linear, oblong, elliptic, lanceolate, ovate, suborbicular
April - August
0.1 - 1.0
Pale green flowers and highly variable leaves varying from 3-10 cm long and 1.5-4.5 cm wide, often sessile, hoods appressed to the anther and the corona is only 2-3 cm in diameter.
Requires full sun, although it will tolerate some shade. It is easily propagated by seed, and the seed requires no treatment. The pods split 4-6 weeks after flowering, and the seeds should be kept in the pod until ripe. Fresh seed may be sown immediately. The germination of stored seed improves with cold/moist stratification (Steffen 1997). The recommended planting rate is 25 lbs/acre. Blooms in 1-2 years from seed. Stem cuttings can be taken during the growing season, dipped in rooting harmone, and rooted in sand or potting soil.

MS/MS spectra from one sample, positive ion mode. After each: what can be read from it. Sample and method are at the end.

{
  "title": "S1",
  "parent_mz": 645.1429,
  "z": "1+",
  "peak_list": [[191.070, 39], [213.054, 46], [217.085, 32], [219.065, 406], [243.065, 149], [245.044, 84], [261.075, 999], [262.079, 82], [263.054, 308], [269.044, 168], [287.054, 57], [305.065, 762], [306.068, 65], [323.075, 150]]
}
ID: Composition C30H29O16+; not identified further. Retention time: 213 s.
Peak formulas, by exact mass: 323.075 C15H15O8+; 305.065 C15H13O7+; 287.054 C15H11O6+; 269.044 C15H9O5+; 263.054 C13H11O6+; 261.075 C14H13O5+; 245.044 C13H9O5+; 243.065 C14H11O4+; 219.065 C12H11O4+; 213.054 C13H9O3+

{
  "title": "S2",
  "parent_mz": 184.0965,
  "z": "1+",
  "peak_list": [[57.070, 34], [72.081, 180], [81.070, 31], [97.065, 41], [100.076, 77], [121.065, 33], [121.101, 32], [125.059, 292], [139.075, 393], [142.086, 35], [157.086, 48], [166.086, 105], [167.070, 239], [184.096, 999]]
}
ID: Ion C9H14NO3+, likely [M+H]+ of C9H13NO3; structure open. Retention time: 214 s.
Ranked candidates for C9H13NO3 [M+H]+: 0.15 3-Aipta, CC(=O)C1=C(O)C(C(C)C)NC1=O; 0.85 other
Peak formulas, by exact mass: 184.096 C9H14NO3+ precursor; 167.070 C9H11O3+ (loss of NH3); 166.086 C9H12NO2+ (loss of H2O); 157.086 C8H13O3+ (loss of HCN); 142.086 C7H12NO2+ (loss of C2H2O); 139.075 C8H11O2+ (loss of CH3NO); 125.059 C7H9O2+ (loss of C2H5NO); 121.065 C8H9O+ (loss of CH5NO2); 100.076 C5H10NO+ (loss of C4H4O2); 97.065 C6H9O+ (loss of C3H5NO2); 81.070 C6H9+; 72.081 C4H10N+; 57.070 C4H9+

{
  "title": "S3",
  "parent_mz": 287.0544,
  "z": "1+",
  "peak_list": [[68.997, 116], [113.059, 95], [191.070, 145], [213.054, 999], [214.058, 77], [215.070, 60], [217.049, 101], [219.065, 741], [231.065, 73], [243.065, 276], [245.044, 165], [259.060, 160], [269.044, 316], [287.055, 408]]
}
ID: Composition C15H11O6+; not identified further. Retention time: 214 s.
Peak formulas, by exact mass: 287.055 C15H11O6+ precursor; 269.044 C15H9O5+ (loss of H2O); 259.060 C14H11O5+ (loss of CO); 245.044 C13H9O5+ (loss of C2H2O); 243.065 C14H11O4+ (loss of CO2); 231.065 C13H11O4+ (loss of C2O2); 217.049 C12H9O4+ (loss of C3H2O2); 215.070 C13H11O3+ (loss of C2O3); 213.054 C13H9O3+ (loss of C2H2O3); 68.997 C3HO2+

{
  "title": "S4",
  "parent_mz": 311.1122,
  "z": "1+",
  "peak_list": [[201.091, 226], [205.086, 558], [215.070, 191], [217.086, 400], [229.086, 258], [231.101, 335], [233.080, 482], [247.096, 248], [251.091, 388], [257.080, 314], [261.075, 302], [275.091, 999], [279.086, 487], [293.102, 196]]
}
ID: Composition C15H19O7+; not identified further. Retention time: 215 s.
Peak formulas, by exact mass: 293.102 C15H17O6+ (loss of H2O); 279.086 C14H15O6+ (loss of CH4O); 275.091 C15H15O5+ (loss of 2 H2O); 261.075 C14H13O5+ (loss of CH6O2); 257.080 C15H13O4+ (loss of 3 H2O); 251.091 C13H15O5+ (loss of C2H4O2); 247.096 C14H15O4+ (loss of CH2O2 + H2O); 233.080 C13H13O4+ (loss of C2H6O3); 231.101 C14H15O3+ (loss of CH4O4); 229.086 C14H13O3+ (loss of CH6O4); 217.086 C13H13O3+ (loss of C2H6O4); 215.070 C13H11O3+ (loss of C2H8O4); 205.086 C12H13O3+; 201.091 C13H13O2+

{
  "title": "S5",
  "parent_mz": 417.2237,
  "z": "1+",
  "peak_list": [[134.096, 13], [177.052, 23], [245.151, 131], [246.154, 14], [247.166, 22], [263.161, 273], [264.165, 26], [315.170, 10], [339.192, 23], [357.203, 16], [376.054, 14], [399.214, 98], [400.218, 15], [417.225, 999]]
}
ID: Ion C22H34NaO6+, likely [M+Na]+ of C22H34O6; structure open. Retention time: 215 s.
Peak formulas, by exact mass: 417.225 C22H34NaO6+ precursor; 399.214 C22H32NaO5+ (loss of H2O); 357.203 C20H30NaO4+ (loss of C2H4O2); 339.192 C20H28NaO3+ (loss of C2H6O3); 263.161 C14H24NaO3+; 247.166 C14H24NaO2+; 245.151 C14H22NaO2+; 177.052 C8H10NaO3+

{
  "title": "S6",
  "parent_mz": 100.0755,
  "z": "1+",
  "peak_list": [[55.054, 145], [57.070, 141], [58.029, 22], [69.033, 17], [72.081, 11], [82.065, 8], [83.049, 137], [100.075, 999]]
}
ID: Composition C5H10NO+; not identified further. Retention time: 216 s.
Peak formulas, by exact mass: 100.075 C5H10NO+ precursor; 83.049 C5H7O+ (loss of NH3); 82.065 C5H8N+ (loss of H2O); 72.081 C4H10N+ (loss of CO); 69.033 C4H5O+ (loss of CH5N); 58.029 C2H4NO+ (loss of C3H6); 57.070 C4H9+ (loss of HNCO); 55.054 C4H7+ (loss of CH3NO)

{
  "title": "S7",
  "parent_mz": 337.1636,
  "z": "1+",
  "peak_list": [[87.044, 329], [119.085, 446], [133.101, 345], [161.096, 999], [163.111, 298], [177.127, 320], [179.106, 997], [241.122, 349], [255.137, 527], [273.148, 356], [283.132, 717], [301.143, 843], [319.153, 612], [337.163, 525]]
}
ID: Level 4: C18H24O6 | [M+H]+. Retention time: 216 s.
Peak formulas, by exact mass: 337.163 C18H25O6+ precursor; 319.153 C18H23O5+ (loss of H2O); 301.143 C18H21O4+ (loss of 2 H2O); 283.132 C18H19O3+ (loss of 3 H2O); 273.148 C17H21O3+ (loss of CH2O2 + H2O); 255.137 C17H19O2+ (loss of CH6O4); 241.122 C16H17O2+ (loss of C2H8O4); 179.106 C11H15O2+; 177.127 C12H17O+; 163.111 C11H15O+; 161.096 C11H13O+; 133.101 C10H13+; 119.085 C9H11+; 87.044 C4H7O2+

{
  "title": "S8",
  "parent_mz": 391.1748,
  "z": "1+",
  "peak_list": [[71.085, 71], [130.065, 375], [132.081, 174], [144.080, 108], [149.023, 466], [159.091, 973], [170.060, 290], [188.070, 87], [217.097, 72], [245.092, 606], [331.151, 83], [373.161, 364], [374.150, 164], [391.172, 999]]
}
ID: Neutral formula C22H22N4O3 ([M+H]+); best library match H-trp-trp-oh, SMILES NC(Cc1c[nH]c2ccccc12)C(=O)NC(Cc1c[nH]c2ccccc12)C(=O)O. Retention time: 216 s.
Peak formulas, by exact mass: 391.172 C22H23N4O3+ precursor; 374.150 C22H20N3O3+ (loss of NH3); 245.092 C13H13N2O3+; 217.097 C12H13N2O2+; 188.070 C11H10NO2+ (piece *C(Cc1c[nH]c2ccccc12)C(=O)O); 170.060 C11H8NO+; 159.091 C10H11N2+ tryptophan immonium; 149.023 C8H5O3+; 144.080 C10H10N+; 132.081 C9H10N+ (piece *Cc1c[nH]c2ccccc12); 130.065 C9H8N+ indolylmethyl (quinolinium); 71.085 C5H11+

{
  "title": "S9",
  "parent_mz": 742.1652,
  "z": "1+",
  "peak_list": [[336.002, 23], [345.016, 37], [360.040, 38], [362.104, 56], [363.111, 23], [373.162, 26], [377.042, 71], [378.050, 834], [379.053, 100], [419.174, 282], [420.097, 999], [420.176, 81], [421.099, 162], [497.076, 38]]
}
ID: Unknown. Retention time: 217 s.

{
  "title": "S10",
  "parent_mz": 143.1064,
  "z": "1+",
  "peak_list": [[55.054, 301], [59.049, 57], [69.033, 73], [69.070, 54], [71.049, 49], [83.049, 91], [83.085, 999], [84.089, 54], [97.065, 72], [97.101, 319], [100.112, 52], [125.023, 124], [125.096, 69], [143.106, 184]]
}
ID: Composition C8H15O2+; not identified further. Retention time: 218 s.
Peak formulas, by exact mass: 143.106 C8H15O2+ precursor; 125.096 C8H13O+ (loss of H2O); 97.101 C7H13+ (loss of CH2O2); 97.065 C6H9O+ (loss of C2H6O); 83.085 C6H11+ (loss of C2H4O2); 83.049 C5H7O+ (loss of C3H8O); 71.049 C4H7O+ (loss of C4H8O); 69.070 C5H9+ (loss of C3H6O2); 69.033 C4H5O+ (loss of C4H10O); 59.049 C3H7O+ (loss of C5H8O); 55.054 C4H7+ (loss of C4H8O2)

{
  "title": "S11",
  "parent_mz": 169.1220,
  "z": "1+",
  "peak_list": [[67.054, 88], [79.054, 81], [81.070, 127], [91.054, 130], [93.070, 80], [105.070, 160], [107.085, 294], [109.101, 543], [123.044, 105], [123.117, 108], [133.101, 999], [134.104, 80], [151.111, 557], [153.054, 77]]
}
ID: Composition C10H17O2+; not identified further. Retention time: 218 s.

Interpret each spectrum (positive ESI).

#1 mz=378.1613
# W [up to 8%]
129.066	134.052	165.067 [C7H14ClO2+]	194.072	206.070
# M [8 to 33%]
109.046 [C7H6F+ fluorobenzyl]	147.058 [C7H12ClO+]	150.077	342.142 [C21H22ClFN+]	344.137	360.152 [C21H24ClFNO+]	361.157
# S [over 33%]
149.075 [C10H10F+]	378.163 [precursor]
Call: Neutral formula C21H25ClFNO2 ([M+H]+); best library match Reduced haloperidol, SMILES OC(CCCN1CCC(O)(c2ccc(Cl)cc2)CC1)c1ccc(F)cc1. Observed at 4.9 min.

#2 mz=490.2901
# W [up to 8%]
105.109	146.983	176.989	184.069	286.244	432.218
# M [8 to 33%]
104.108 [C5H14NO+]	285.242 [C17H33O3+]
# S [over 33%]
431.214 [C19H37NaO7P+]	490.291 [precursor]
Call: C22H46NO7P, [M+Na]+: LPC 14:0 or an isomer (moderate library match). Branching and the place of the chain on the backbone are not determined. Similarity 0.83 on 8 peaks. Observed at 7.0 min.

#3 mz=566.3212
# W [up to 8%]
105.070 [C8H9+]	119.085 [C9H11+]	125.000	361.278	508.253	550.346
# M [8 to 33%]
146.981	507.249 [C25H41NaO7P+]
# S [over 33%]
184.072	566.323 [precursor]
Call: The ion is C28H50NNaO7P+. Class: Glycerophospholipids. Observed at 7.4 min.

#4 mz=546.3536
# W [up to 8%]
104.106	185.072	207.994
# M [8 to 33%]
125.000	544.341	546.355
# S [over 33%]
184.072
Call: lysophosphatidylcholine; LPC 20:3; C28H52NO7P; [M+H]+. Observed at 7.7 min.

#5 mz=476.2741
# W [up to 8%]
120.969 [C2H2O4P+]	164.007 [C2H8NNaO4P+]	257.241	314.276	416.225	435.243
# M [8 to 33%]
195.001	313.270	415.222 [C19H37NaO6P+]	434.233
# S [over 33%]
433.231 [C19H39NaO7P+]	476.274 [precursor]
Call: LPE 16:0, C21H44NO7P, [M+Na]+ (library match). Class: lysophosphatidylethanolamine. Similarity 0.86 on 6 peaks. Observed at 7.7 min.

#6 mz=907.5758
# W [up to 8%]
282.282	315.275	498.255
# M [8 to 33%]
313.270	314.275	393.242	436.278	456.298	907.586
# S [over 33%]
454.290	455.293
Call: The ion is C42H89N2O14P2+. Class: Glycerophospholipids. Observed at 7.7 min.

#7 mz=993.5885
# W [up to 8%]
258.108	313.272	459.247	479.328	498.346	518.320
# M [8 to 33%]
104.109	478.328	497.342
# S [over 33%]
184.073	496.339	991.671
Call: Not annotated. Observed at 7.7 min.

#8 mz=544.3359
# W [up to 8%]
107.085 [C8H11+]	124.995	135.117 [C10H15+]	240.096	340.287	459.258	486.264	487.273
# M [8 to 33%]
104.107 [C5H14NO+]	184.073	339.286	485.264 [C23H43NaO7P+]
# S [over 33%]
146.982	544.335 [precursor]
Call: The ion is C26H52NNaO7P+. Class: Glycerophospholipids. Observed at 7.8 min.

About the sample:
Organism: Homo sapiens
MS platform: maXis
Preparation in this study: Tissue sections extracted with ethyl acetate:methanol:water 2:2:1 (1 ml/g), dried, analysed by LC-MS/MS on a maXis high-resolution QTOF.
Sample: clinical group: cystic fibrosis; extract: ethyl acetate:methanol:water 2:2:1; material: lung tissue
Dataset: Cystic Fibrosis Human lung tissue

Larval host plant of monarch butterflies. Charles Robertson, 1928: (Insects suck nectar; pollinia presence is unspecified; one observation is from Betz as indicated below, otherwise the observations are from Robertson) Bees (long-tongued) Apidae (Bombini): Bombus fraternus, Bombus griseocallis (Rb, Btz) fq; Anthophoridae (Eucerini): Anthedonia compta Wasps Sphecidae (Larrinae): Tachytes aurulenta; Vespidae (Eumenidae): Euodynerus annulatus np
All milkweeds are called "herb 'a houatte" by Acadians and is thought to be a variation of "ouate" or "cotton wool". This name may refer to the use of its seed silk as down (Holmes 1990).
Glades, prairies, plains, roadsides, and abandoned fields.